He’s married? And a Catholic priest? How can that be?
Boy, did I have a lot to learn. There was this thing called the pastoral provision, and it enabled certain non-Catholic clergy who came into full communion with the Church to subsequently become priests. Thankfully, I had some good teachers – namely my father, Dr. Douglas Lowry, a former Presbyterian minister who had just come into the Church along with my mom. There was also a new friend named Marcus Grodi, another former Presbyterian minister who was in the process of creating a new “apostolate,” a kind of network for non-Catholic clergy who were coming home.
Fast forward to today. Fr. Ray’s funeral was beautiful, a compelling display of the same kind of love and affection he showered on those he met during his remarkable lifetime. My sharp-eyed fifteen year old daughter claims there were 26 bishops, priests, and deacons present. Family members, including sons and daughters, grandchildren, and great-grandchildren, outnumbered them. Friends were a greater multiple still. At St. Peter’s Church in Steubenville, there was standing room only. All had come to honor a truly great man.
A great man indeed… since learning of Fr. Ray’s death, I have spent the last few days contemplating whether I have been privileged to know a greater man. So far, I’m not coming up with anyone.
I was privileged to see Fr. Ray a mere ten days ago, at The Coming Home Network retreat (Fr. Ray assisted Marcus in the formation of the apostolate, and was a faithful board member and chaplain for two decades). He was his usual, joyful self. A strong handshake. A great sense of humor. He had been my confidant in times of strife, and this time was no different. Upon approaching him with a question, his answer instilled within me a sense of hope and opportunity. It was powerful, yet somewhat… typical. In a way that doesn’t minimize the power of his words. He was just that kind of man.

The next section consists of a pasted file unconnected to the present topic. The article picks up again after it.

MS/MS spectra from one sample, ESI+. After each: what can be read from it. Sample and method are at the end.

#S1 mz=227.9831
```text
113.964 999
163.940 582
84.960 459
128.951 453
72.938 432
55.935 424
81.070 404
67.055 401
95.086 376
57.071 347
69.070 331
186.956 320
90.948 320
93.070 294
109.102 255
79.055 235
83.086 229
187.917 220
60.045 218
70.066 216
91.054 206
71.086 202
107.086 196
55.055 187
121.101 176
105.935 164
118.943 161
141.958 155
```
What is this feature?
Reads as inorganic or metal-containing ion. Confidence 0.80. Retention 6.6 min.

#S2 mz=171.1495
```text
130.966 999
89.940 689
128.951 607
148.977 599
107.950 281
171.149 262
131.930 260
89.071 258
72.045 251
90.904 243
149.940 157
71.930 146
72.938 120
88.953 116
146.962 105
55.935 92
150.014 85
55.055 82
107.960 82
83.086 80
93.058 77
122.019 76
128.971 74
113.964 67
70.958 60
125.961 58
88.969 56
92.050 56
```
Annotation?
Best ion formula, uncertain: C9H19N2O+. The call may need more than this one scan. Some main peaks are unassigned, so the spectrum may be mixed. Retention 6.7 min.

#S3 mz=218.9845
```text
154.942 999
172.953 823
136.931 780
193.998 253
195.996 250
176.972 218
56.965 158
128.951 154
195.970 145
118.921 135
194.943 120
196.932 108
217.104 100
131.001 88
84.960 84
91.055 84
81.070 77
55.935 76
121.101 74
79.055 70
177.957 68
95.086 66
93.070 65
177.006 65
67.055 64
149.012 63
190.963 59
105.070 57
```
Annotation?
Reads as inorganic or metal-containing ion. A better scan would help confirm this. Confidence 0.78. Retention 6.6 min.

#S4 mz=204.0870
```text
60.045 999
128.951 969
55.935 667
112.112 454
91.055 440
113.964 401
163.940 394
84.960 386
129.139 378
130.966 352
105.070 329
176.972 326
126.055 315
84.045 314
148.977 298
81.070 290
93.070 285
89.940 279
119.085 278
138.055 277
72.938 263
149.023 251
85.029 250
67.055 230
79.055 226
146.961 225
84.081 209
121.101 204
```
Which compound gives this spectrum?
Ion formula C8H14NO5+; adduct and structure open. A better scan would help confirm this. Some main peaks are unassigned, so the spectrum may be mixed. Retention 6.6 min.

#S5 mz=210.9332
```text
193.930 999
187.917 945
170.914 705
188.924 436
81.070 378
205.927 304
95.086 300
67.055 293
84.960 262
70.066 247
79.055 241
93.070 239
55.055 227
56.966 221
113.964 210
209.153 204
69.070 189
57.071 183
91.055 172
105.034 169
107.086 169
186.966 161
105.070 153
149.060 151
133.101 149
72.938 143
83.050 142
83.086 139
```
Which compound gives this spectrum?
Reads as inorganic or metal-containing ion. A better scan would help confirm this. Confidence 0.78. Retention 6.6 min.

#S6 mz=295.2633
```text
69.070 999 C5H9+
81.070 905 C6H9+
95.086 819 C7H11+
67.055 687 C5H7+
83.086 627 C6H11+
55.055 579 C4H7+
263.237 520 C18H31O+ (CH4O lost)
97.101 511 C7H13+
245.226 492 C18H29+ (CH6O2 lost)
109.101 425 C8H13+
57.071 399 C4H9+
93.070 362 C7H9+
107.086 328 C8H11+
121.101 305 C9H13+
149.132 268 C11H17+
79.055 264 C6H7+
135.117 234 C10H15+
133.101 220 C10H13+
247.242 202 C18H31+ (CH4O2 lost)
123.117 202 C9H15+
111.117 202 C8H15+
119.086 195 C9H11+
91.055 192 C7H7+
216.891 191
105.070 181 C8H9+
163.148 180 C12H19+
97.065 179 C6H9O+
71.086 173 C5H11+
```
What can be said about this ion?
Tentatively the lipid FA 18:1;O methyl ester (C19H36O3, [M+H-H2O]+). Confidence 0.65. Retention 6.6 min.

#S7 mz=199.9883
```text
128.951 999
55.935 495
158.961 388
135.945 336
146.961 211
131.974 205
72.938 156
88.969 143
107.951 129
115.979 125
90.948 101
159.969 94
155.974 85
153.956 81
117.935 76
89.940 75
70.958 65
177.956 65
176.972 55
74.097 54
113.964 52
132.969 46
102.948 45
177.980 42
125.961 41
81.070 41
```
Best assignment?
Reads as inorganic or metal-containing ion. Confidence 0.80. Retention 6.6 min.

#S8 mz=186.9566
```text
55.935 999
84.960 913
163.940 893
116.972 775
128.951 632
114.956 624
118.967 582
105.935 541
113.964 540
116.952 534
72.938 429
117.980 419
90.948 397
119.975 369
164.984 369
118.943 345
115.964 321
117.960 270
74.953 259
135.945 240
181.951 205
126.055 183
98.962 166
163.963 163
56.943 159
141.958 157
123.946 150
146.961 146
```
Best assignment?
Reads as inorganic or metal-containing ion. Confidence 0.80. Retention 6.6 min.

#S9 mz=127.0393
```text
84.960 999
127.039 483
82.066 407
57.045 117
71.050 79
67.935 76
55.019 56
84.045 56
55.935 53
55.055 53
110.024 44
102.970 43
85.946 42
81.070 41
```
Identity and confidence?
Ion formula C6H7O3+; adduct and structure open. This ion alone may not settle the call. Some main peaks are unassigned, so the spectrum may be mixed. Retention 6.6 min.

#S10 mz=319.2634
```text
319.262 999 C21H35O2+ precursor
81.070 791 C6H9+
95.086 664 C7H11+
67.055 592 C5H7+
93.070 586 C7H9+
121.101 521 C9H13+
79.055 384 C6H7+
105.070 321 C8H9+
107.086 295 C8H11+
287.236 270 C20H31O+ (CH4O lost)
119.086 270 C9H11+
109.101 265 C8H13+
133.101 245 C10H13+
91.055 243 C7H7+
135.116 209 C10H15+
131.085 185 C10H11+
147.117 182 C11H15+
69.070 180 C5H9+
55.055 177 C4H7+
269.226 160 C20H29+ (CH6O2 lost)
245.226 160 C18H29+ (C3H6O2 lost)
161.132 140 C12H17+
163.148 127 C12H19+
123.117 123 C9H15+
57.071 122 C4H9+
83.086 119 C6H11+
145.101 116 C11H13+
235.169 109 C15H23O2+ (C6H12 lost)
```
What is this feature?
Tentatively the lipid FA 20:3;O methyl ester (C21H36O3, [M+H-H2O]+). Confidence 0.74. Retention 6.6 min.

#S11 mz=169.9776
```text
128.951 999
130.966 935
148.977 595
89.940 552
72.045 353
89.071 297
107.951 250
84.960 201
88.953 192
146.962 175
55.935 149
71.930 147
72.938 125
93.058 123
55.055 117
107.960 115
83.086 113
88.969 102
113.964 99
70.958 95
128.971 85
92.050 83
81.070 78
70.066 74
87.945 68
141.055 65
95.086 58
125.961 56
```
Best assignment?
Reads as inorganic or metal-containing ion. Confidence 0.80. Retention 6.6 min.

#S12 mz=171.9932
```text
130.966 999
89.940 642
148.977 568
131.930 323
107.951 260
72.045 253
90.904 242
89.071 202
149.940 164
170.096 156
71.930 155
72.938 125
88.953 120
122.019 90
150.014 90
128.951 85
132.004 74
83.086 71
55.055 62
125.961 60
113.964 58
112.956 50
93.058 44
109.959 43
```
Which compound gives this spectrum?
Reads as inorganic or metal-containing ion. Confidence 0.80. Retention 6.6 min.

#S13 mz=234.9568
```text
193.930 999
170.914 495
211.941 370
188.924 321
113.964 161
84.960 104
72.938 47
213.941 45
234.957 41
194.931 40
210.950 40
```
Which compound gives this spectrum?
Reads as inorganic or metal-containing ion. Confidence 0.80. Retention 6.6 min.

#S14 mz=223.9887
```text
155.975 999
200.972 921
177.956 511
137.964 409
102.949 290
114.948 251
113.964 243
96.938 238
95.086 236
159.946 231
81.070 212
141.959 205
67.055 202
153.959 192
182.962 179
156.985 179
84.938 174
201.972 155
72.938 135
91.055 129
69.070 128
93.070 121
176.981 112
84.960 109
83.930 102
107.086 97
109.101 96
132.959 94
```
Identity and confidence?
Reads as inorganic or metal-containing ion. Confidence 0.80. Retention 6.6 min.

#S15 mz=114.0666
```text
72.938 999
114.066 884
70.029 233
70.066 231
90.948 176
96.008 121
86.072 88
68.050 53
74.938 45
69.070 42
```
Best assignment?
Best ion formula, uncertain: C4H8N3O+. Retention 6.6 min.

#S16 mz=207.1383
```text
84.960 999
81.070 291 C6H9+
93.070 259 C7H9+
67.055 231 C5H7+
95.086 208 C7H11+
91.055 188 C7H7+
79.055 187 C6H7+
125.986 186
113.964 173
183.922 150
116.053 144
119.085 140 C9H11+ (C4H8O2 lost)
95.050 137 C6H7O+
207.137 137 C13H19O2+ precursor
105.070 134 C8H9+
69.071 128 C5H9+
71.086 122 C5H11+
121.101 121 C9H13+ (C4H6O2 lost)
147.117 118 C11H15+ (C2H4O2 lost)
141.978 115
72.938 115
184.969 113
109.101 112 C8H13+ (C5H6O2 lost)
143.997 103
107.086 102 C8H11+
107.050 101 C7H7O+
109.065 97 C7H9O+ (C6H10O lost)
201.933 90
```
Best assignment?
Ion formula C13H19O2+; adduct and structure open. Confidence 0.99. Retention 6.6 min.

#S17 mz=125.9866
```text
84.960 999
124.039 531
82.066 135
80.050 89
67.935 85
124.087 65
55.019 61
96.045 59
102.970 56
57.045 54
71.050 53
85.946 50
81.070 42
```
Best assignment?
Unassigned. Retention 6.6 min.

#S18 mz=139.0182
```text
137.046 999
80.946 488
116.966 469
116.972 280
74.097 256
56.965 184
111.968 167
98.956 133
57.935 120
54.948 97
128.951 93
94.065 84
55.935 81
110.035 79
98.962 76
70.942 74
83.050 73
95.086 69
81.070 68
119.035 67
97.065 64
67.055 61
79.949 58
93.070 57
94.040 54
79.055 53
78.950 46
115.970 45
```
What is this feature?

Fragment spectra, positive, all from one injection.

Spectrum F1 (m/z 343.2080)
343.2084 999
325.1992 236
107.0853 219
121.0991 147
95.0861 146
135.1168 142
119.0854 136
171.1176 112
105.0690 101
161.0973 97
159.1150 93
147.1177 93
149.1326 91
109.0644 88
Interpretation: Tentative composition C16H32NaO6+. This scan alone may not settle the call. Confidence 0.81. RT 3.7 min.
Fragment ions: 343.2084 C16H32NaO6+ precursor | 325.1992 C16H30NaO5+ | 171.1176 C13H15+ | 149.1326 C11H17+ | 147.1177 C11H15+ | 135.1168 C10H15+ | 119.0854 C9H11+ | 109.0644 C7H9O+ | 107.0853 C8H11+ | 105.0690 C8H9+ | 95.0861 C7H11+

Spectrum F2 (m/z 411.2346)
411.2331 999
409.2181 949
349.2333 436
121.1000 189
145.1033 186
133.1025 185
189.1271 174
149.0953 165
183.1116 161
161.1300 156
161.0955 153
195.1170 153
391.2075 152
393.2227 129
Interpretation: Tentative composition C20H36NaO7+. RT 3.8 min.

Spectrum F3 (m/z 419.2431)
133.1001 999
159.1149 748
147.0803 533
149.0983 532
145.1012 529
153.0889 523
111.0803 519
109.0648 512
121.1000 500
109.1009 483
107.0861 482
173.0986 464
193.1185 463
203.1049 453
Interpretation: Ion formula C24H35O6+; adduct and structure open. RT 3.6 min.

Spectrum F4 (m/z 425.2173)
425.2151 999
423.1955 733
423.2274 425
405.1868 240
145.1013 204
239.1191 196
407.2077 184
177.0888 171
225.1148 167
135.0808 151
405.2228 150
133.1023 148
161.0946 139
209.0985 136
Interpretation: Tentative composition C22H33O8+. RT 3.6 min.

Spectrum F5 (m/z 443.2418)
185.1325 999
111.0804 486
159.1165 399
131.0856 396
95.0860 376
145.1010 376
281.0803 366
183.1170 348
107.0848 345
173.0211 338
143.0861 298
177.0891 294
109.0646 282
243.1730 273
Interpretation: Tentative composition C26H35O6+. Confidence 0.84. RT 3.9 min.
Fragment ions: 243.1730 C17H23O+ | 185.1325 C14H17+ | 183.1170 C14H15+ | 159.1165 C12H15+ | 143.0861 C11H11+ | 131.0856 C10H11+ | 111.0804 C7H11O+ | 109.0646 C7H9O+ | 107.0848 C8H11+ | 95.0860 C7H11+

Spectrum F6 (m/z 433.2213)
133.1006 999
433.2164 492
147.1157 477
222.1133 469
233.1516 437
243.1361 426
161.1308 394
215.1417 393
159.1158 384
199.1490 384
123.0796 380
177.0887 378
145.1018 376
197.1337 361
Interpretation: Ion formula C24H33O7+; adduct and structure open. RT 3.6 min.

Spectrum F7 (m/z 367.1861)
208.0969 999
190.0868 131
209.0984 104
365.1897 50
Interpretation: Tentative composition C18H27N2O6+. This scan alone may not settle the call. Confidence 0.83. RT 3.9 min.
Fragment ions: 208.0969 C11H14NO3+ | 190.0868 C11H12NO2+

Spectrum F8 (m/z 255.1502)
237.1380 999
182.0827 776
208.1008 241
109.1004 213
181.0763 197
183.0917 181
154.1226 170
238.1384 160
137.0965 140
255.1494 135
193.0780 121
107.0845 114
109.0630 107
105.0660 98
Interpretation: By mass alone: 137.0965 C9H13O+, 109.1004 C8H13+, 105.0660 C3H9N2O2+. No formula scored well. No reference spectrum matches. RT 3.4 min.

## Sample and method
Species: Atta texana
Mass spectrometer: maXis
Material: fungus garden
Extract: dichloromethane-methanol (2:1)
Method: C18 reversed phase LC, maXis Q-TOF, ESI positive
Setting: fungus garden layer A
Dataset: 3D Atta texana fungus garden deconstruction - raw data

I pulled out my copy of Fr. Ray’s memoir, Drawn from Shadows Into Truth: A Memoir the other day. In it, he left the kind of inscription that continues to inspire me. “For Kevin – dearly beloved, deeply respected, son in Christ – Fr. Ray” This brief note had far less to do with me than the kind of man Fr. Ray was – one of deep, abiding charity and humility. If you haven’t read the book, it’s fantastic. Beyond a conversion story, it includes topics such as a deeply insightful chapter on the value of priestly celibacy.
Fr. Ray was my son David’s prayer partner, and a serious one at that. When we discovered that David had medical complications even before his birth, Fr. Ray stepped forward and prayed for him – and has done so ever since. Perhaps now even more so.
Fr. Ray and Ruth were, and are, best friends to my parents. My dad has often remarked just how privileged they have felt to be included in all sorts of Ryland get-togethers, events and even family gatherings. The entire family is amazing. I knew some of this, of course, through my friendship with son Chris and daughter-in-law Sandi. They’re all gifted, and the legacy of Fr. Ray will surely live on for generations to come.
I could go on and on, but there’s a point to all this. Fr. Ray Ryland was an extraordinary man, including as a priest, theologian, attorney, WWII navy veteran, writer (for Our Sunday Visitor, among others), husband, father, grandfather, great-grandfather, and friend. But here’s the point: what set him apart was his love for others. Despite his intellectual prowess, worldly accomplishments and countless virtues, his greatest triumph consisted of a life steeped in faith, hope, charity and humility.
Fr. Ray, I’m going to miss you dearly. Thank you. Thank you for your tremendous example, your love and encouragement, and your friendship these past twenty years. You won’t soon be forgotten.